The offset, introduced in the 2015–2016 income year, entitles individuals who are small business entities, or who are liable to pay income tax on a share of the income of a small business entity, to a tax offset equal to 5% of their basic income tax liability that relates to their total net small business income, capped at $1,000. Although the proposed increases in the offset would increase the percentage of offset an eligible individual may claim, the offset amount would remain capped at $1,000.
Date of effect
The first increase to the offset would commence on 1 July 2016 and apply from the 2016–2017 income year.
Source: Treasury Laws Amendment (Enterprise Tax Plan) Bill 2016, before the House of Representatives as at 14 September 2016, http://parlinfo.aph.gov.au/parlInfo/search/display/display.w3p;page=0;query=BillId%3Ar5684%20Recstruct%3Abillhome.
Single touch payroll reporting legislative changes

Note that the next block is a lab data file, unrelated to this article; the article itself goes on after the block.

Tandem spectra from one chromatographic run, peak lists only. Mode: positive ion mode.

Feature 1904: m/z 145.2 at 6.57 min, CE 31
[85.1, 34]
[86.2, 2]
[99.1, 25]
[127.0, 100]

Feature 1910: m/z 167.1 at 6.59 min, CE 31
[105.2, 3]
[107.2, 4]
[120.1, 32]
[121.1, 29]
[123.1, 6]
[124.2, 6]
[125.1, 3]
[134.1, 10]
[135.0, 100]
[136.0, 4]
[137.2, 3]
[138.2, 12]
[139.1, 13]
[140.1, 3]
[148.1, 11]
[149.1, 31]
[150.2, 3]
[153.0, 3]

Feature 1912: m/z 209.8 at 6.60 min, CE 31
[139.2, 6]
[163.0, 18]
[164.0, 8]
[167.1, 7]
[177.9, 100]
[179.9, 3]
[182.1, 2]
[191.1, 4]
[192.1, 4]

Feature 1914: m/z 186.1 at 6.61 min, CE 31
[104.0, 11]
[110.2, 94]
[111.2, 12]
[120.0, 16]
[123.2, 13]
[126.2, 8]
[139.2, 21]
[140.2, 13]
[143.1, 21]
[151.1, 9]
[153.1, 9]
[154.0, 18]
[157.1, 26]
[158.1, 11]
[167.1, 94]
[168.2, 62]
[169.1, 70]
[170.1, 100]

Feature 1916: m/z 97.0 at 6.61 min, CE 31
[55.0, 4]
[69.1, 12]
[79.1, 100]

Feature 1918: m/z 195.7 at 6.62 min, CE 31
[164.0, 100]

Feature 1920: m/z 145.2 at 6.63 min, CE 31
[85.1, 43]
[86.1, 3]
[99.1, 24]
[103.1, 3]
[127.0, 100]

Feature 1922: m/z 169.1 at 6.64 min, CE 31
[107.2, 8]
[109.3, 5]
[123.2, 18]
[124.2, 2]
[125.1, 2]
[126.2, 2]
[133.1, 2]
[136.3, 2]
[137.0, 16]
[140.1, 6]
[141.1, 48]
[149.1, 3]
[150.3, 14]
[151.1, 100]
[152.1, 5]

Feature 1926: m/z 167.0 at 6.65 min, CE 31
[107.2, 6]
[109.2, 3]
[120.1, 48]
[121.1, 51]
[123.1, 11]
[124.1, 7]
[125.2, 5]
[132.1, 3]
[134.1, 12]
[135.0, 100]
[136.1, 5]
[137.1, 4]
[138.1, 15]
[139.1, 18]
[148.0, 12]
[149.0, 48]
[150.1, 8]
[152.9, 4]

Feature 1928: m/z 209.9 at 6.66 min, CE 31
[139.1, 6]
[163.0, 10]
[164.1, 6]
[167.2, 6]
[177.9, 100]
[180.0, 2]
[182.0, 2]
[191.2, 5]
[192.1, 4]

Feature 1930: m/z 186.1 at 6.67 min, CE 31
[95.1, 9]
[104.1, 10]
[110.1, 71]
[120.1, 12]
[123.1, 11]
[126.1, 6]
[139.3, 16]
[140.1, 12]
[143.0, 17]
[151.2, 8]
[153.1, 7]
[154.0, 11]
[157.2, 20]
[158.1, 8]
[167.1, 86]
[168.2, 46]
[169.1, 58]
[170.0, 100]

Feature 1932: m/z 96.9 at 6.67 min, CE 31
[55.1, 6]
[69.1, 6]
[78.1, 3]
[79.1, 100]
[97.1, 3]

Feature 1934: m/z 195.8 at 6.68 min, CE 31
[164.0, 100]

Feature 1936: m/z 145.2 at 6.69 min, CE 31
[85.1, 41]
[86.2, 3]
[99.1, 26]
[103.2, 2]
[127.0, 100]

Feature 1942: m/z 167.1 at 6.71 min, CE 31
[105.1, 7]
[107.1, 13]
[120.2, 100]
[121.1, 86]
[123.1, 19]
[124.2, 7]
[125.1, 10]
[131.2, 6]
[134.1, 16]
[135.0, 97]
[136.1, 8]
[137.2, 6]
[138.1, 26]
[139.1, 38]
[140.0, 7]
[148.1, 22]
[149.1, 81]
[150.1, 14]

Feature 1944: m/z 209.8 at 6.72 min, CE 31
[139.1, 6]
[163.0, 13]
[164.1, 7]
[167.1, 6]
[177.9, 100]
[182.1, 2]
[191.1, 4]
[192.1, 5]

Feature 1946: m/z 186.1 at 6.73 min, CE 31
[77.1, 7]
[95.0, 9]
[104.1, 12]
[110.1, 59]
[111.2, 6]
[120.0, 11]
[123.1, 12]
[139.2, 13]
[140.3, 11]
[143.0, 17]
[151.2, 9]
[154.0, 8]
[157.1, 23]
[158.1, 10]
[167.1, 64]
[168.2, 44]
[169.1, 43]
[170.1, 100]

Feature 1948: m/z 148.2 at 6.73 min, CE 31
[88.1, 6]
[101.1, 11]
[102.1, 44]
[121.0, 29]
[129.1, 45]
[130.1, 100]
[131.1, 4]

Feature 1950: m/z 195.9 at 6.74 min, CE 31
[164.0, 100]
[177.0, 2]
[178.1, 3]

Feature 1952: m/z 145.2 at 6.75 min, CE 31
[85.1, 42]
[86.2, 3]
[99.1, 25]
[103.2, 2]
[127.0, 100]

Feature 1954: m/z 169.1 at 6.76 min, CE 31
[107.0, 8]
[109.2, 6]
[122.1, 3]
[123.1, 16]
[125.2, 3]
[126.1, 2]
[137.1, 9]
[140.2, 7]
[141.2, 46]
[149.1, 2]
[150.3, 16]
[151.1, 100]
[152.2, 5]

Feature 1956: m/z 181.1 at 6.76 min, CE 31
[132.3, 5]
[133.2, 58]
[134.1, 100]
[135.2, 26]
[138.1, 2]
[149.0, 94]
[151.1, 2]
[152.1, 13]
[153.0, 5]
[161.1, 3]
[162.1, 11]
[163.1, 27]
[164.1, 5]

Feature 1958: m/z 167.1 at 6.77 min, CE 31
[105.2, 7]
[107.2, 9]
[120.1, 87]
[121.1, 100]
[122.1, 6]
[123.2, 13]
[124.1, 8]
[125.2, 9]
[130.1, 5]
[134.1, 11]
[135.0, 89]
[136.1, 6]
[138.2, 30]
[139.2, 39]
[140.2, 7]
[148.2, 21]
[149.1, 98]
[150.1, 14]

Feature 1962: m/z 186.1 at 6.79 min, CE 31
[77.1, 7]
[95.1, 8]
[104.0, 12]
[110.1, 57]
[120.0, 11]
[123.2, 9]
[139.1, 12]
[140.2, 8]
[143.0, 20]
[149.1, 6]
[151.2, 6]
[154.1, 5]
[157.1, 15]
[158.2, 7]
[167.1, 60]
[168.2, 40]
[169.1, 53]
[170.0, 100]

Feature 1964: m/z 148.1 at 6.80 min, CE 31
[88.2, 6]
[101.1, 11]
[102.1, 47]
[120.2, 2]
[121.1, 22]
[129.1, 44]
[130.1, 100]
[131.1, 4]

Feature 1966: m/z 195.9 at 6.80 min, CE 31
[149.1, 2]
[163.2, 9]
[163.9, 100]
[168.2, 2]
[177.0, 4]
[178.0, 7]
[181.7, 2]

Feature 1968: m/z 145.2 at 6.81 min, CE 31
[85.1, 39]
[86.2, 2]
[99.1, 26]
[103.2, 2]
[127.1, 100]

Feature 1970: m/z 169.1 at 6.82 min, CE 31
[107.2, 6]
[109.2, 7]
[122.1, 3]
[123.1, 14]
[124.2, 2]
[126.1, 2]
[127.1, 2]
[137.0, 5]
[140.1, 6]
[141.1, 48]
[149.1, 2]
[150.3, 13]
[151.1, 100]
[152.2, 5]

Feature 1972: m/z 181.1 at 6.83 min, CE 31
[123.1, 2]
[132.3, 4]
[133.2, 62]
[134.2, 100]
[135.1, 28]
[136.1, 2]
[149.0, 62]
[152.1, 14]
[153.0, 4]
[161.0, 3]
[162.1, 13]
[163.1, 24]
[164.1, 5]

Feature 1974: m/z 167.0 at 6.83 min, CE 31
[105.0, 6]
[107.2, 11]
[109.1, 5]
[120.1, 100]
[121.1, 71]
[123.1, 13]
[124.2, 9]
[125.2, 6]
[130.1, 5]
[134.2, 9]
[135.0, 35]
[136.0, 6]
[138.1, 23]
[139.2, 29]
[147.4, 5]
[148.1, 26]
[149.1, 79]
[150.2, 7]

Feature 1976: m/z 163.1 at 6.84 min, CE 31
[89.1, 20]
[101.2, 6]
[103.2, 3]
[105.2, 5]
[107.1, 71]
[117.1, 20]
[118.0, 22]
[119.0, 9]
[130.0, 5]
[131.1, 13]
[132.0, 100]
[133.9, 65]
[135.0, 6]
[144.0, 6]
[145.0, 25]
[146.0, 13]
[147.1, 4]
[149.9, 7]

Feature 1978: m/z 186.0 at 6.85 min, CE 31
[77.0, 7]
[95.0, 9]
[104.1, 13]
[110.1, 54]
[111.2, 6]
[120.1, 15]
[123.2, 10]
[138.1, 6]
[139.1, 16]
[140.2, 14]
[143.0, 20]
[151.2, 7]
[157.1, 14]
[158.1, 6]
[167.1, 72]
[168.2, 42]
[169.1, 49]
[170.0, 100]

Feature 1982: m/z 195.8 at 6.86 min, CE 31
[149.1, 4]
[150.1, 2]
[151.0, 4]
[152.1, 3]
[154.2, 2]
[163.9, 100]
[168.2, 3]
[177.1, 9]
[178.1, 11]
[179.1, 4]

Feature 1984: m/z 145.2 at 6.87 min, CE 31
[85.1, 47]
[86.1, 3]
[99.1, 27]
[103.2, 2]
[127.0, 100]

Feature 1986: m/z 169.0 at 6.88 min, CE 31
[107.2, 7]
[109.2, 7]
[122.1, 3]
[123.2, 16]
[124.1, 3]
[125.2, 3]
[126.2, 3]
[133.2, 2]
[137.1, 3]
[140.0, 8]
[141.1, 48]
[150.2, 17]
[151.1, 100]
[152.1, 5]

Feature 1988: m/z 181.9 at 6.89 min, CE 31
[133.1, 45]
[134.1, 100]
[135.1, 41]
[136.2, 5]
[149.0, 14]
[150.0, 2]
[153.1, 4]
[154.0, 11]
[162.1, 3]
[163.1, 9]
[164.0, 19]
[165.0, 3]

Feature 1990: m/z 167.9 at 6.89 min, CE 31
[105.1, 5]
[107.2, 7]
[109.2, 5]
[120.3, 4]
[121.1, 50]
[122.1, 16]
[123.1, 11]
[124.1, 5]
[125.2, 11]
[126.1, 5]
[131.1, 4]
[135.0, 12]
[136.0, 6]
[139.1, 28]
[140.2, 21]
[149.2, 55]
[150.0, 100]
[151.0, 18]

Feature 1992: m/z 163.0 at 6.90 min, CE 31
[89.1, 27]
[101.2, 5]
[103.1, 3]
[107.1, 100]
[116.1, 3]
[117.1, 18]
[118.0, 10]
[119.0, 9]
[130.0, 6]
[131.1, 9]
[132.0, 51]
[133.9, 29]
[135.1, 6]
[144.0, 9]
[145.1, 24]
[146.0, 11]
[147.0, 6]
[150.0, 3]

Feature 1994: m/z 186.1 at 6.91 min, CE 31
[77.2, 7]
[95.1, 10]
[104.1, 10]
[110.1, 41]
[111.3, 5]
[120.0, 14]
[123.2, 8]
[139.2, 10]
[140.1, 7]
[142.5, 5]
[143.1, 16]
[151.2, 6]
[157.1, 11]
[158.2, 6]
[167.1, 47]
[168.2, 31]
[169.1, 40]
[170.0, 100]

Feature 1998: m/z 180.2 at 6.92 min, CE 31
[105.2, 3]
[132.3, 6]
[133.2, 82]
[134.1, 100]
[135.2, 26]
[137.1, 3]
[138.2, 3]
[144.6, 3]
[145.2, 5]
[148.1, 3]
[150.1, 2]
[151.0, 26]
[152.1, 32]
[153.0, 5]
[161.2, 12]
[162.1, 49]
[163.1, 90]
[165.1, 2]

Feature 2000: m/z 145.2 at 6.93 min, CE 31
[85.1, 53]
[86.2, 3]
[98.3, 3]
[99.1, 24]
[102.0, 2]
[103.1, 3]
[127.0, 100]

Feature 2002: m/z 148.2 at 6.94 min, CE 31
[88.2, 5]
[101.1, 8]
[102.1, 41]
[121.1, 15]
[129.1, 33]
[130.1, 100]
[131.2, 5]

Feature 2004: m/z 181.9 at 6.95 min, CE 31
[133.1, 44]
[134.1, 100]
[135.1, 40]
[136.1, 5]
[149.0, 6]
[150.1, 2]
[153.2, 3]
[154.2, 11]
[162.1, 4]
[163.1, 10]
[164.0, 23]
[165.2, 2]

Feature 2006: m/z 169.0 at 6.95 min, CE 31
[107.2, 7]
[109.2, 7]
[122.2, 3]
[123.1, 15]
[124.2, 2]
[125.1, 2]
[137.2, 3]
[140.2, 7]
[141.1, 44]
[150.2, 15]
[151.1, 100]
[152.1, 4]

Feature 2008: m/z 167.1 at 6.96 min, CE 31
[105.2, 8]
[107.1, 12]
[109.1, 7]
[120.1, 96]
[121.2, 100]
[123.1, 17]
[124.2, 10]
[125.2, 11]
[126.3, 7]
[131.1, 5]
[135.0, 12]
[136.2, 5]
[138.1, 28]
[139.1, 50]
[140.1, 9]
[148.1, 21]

The Budget Savings (Omnibus) Bill 2016 (the Bill) has passed through the House of Representatives. It seeks to achieve savings across multiple portfolios to contribute to budget repair. The Bill would implement measures announced in the 2016–2017 Federal Budget and earlier Budget updates.
The Bill creates a new reporting framework, Single Touch Payroll (STP), for substantial employers to automatically provide payroll and superannuation information to the Commissioner of Taxation at the time it is created. A number of related amendments aim to streamline employer payroll and superannuation choice processes by allowing the ATO to pre-fill and validate employee information. The framework would apply from the first quarter beginning on or after the day the Bill receives Royal Assent.
Key points include the following:
- Entities with 20 or more employees (substantial employers) would be required to report the following information to the Commissioner:
- withholding amount and associated withholding payment, on or before the day by which the amount was required to be withheld;
- salary or wages and ordinary time earnings information, on or before the day on which the amount was paid; and
- superannuation contribution information, on or before the day on which the contribution was paid.